Facing Espionage, US Rejects Changes to Global Telecom

October 9, 2012 Updated: October 15, 2012
Terry Kramer, US ambassador to the WCIT
Terry Kramer, US ambassador to the World Conference on International Telecommunications 2012 (WCIT-12), speaks Aug. 1 at the Information Technology Council in Washington, D.C. (Mandel NganAFP/GettyImages)

The United Nations has been pressuring the United States to hand over control of global telecommunications, and an upcoming conference convened by the U.N. International Telecommunication Union (ITU) was expected to mark major changes to global telecom. But Washington is putting the brakes on that plan over concerns that U.N. member states, including China and Russia, will be able to control cybersecurity, data privacy, and .com and .org domain names.

Countries would also be able to charge fees for international Internet traffic and establish new engineering and technical guidelines that would affect how the Internet works.

A report released Monday from the House Intelligence Committee pointed to concerns of espionage by Chinese telecom companies Huawei and ZTE, which are among 15 ITU sector members listed under the Chinese regime.

Coinciding with the Intelligence Committee report, the head of the U.S. delegation to December’s U.N. conference in Dubai, said the United States will reject major changes to global telecom.

The Internet and other forms of global telecom are governed by International Telecommunications Regulations (ITRs), established in 1988 at the World Administrative Telegraph and Telephone Conference. The Dubai conference will be the first since 1988 and intends to update these laws to give other countries more say in global regulations.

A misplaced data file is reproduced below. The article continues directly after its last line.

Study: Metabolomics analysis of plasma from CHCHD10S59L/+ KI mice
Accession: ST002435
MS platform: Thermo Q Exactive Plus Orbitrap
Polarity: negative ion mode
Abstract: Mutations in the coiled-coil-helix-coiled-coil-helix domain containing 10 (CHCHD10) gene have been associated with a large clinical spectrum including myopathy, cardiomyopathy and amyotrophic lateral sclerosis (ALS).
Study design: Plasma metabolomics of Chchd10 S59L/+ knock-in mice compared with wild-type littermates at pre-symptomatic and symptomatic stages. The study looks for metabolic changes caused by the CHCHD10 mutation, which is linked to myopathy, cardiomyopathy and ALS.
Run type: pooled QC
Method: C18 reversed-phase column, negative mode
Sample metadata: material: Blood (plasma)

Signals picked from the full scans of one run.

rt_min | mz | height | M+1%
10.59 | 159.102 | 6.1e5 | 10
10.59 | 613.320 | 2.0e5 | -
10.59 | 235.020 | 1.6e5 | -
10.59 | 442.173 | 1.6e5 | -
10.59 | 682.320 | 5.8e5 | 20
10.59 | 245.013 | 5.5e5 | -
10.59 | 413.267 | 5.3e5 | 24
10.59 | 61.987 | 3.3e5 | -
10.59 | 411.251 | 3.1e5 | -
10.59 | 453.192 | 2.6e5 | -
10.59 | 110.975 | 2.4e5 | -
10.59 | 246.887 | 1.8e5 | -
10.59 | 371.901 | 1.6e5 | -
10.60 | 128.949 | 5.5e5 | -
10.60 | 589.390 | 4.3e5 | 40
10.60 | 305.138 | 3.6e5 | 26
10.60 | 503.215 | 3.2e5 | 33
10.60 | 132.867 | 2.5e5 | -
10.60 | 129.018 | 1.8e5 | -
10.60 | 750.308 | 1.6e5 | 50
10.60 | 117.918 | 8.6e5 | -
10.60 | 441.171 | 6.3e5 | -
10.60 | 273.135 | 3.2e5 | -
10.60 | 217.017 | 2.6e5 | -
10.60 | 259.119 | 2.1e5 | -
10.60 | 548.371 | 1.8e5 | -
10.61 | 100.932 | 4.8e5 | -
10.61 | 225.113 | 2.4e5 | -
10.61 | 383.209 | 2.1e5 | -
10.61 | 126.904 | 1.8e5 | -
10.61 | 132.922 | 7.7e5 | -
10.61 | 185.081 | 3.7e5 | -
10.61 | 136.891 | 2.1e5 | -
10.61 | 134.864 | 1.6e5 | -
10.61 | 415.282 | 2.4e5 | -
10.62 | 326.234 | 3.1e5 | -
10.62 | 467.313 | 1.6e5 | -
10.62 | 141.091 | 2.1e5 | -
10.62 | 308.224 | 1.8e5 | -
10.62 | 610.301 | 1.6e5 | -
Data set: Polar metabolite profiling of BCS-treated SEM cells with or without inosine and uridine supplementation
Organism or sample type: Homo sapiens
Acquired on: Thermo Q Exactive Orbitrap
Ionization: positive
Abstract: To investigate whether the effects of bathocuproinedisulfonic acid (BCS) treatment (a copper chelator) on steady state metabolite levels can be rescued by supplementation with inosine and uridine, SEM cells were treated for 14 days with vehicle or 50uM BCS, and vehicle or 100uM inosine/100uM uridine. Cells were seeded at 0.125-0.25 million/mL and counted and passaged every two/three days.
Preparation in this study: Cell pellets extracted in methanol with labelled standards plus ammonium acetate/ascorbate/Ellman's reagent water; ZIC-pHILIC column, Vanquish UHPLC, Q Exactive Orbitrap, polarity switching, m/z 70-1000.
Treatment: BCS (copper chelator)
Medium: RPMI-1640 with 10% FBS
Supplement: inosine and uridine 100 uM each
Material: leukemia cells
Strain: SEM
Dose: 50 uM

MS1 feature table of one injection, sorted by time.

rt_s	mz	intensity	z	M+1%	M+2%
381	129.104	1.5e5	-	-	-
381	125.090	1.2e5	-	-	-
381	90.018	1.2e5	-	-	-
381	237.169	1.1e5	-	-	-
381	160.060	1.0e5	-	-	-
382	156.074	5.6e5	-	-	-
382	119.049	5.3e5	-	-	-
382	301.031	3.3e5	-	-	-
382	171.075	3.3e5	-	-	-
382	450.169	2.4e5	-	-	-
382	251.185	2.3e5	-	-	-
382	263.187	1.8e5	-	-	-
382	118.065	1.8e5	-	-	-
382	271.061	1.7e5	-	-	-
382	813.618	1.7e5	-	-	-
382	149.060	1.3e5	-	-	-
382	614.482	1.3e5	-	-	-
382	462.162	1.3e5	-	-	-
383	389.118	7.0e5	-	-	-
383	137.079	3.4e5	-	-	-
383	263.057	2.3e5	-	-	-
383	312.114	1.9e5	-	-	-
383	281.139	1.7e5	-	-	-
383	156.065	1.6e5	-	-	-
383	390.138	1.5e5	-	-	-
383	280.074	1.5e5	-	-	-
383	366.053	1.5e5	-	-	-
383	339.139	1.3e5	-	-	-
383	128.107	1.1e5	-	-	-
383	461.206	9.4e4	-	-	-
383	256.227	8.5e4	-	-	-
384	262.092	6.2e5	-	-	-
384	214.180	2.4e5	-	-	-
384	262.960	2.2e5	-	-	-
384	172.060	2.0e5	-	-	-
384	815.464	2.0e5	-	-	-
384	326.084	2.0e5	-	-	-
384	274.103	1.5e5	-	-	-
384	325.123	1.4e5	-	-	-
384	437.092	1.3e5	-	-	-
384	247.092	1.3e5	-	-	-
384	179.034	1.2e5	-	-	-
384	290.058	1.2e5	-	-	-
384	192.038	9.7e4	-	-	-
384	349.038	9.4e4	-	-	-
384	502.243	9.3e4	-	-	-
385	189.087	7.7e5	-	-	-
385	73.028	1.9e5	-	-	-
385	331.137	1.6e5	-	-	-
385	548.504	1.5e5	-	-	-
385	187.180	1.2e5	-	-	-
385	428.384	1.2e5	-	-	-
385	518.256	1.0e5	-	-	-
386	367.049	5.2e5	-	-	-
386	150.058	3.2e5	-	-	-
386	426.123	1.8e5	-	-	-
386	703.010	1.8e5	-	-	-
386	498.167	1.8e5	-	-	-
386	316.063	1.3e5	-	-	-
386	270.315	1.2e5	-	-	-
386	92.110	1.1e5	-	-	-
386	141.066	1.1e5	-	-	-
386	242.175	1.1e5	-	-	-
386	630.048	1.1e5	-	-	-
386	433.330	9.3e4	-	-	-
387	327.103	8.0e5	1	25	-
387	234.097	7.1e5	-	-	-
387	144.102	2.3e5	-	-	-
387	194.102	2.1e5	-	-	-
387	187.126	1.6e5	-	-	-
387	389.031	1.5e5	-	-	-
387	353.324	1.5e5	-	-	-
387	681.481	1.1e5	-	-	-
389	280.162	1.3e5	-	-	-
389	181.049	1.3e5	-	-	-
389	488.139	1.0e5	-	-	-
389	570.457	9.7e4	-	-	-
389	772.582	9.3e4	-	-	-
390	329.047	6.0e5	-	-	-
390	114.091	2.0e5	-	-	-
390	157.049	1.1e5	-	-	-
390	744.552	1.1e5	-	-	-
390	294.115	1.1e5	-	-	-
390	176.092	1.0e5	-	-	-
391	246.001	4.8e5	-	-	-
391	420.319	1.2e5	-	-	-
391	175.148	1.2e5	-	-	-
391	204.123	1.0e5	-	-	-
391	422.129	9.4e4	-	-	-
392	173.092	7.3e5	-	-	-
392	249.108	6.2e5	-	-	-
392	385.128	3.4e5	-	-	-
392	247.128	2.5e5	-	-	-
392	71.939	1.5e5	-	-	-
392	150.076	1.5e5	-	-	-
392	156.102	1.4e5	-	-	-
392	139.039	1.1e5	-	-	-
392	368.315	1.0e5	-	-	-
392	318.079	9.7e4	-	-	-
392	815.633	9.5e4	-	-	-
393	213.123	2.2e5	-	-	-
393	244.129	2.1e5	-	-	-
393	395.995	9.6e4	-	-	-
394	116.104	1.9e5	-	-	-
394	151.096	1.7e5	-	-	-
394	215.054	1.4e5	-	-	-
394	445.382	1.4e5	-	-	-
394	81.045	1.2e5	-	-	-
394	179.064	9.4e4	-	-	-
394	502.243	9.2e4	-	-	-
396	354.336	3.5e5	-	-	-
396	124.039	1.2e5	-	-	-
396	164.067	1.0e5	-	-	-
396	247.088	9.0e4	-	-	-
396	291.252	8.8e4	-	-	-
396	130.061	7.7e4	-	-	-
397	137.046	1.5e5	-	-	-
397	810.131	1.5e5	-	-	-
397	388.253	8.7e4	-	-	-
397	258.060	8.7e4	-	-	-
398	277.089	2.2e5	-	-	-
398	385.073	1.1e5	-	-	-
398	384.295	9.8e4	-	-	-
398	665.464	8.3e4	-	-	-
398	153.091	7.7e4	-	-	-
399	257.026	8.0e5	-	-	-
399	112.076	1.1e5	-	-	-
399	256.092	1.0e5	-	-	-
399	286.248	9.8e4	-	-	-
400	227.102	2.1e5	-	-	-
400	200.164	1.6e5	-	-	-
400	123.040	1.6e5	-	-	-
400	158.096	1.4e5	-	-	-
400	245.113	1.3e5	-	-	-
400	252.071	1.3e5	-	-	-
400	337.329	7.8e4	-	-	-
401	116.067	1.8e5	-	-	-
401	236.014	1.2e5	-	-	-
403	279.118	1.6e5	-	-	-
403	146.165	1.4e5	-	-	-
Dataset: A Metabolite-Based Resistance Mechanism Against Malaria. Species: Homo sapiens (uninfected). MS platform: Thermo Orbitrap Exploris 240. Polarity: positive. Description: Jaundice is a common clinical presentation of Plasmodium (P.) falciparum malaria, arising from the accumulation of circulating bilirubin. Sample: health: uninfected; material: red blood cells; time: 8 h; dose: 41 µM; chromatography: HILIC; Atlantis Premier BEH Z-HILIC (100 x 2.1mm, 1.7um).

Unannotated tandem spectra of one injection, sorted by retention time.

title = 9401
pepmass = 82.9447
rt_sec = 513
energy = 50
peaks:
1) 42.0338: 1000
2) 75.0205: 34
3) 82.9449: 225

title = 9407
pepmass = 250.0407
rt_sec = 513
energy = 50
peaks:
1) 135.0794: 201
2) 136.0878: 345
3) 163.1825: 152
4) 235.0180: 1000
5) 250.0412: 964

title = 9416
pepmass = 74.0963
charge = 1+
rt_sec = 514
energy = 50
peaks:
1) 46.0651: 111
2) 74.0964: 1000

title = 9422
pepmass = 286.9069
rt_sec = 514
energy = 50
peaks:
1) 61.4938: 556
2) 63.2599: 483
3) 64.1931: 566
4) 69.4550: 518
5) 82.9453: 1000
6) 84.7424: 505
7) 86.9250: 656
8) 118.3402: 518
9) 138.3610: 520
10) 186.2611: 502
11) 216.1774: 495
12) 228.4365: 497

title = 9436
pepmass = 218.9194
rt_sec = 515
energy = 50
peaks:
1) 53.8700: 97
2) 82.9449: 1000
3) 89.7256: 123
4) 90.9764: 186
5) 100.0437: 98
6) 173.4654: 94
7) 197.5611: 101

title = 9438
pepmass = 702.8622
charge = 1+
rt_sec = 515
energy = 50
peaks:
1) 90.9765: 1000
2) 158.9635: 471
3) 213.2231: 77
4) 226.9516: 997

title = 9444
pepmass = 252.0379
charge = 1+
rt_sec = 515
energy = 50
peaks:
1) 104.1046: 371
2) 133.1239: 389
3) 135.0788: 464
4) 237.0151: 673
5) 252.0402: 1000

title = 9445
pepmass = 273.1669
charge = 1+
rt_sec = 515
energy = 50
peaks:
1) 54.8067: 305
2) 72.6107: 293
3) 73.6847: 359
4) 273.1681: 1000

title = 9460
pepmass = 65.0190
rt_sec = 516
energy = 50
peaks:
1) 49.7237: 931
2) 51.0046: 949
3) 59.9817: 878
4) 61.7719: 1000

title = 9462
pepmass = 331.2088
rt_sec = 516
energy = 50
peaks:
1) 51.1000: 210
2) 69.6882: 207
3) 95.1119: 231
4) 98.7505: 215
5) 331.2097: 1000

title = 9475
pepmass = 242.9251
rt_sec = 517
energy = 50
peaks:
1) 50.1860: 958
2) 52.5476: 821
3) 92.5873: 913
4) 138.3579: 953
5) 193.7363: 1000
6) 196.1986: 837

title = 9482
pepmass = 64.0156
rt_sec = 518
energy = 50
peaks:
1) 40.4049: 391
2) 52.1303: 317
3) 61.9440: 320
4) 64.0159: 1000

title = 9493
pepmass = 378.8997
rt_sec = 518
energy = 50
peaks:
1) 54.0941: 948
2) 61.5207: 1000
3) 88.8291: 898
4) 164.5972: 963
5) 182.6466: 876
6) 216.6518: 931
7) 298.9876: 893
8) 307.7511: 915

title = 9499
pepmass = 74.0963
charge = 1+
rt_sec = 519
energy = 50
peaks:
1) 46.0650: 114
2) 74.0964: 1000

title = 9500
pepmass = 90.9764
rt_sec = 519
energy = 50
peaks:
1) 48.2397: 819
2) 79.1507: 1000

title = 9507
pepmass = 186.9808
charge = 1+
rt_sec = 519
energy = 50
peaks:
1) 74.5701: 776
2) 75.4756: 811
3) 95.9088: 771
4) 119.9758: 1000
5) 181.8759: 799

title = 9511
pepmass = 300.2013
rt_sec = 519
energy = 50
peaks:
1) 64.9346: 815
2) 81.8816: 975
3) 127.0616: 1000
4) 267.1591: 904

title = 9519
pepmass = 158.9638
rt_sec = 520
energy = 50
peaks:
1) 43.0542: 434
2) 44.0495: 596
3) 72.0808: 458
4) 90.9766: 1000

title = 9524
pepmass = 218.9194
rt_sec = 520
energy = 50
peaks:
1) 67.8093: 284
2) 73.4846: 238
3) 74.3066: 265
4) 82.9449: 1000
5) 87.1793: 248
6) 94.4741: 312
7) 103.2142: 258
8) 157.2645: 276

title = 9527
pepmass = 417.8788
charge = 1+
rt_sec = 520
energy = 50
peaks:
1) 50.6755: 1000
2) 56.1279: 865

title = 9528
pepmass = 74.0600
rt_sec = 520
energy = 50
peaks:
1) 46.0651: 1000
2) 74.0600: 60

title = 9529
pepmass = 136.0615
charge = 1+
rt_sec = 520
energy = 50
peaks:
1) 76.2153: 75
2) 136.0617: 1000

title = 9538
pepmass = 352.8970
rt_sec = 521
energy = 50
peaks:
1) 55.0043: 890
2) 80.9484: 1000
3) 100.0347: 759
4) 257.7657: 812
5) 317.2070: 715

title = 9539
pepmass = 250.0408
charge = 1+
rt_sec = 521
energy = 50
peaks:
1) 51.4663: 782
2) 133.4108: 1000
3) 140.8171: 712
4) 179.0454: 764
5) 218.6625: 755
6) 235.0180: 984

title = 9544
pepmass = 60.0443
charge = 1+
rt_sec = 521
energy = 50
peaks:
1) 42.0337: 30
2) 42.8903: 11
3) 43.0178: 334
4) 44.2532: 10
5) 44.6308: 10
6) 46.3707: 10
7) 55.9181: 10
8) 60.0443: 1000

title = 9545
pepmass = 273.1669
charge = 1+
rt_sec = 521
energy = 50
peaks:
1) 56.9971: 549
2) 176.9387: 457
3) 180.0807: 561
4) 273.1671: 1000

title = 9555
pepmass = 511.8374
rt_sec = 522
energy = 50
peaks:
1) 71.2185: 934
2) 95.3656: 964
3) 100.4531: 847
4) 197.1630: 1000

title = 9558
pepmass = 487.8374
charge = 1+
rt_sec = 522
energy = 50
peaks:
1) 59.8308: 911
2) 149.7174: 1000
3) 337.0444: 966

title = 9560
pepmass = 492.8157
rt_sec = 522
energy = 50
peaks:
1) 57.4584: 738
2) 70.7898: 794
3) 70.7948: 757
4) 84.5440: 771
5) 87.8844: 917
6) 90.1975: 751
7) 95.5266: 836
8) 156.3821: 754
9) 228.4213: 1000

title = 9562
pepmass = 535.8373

Terry Kramer, special envoy attending the conference, told reporters in Geneva Monday that while the United States is willing to negotiate changes to the ITRs, few changes will be accepted, SecurityWeek reported.

Kramer said the United States opposes proposals from some of the “nondemocratic nations” that include tracking and monitoring content and user information, which “makes it very easy for nations to monitor traffic.”

He also said the ITU’s regulations are “not an appropriate or useful venue to address cybersecurity,” and added, “We are very sensitive about any one organization taking on the sole role of solving cyberthreats.”

The United States submitted its proposals for the conference on Aug. 3, stating that while it will work with delegations, “the United States will not support proposals that would increase the exercise of control over Internet governance or content,” and will oppose efforts that broaden regulations “to empower any censorship of content or impede the free flow of information and ideas.”

House Intelligence Committee report
A House Intelligence Committee report lies on a table during an Oct. 8, 2012 press conference by committee chairman Mike Rogers (R-Mich.), and committee ranking member Rep. Dutch Ruppersberger. (D-Md.). (Mark Wilson/Getty Images)

The stance that the ITU should not have more power to govern the Internet and other forms of Information and Communications Technology (ICT) received more traction Monday, when the House committee released its report warning American companies not to do business with Chinese telecom companies Huawei and ZTE, following a year-long investigation.

“As this report shows, we have serious concerns about Huawei and ZTE, two Chinese telecommunications companies looking to gain market share in the United States, and their connection to the communist government of China,” Ranking Member of the Intelligence Committee Dutch Ruppersberger (D-Md.) said in a press release. “We warn U.S. government agencies and companies considering using Huawei and ZTE equipment in their networks to take into account the affect if could have on our national security.”

One of the main points the United States opposes is giving the ITU more control to govern the Internet. The ITU is run by 193 member countries and more than 700 private-sector entities and academic institutions.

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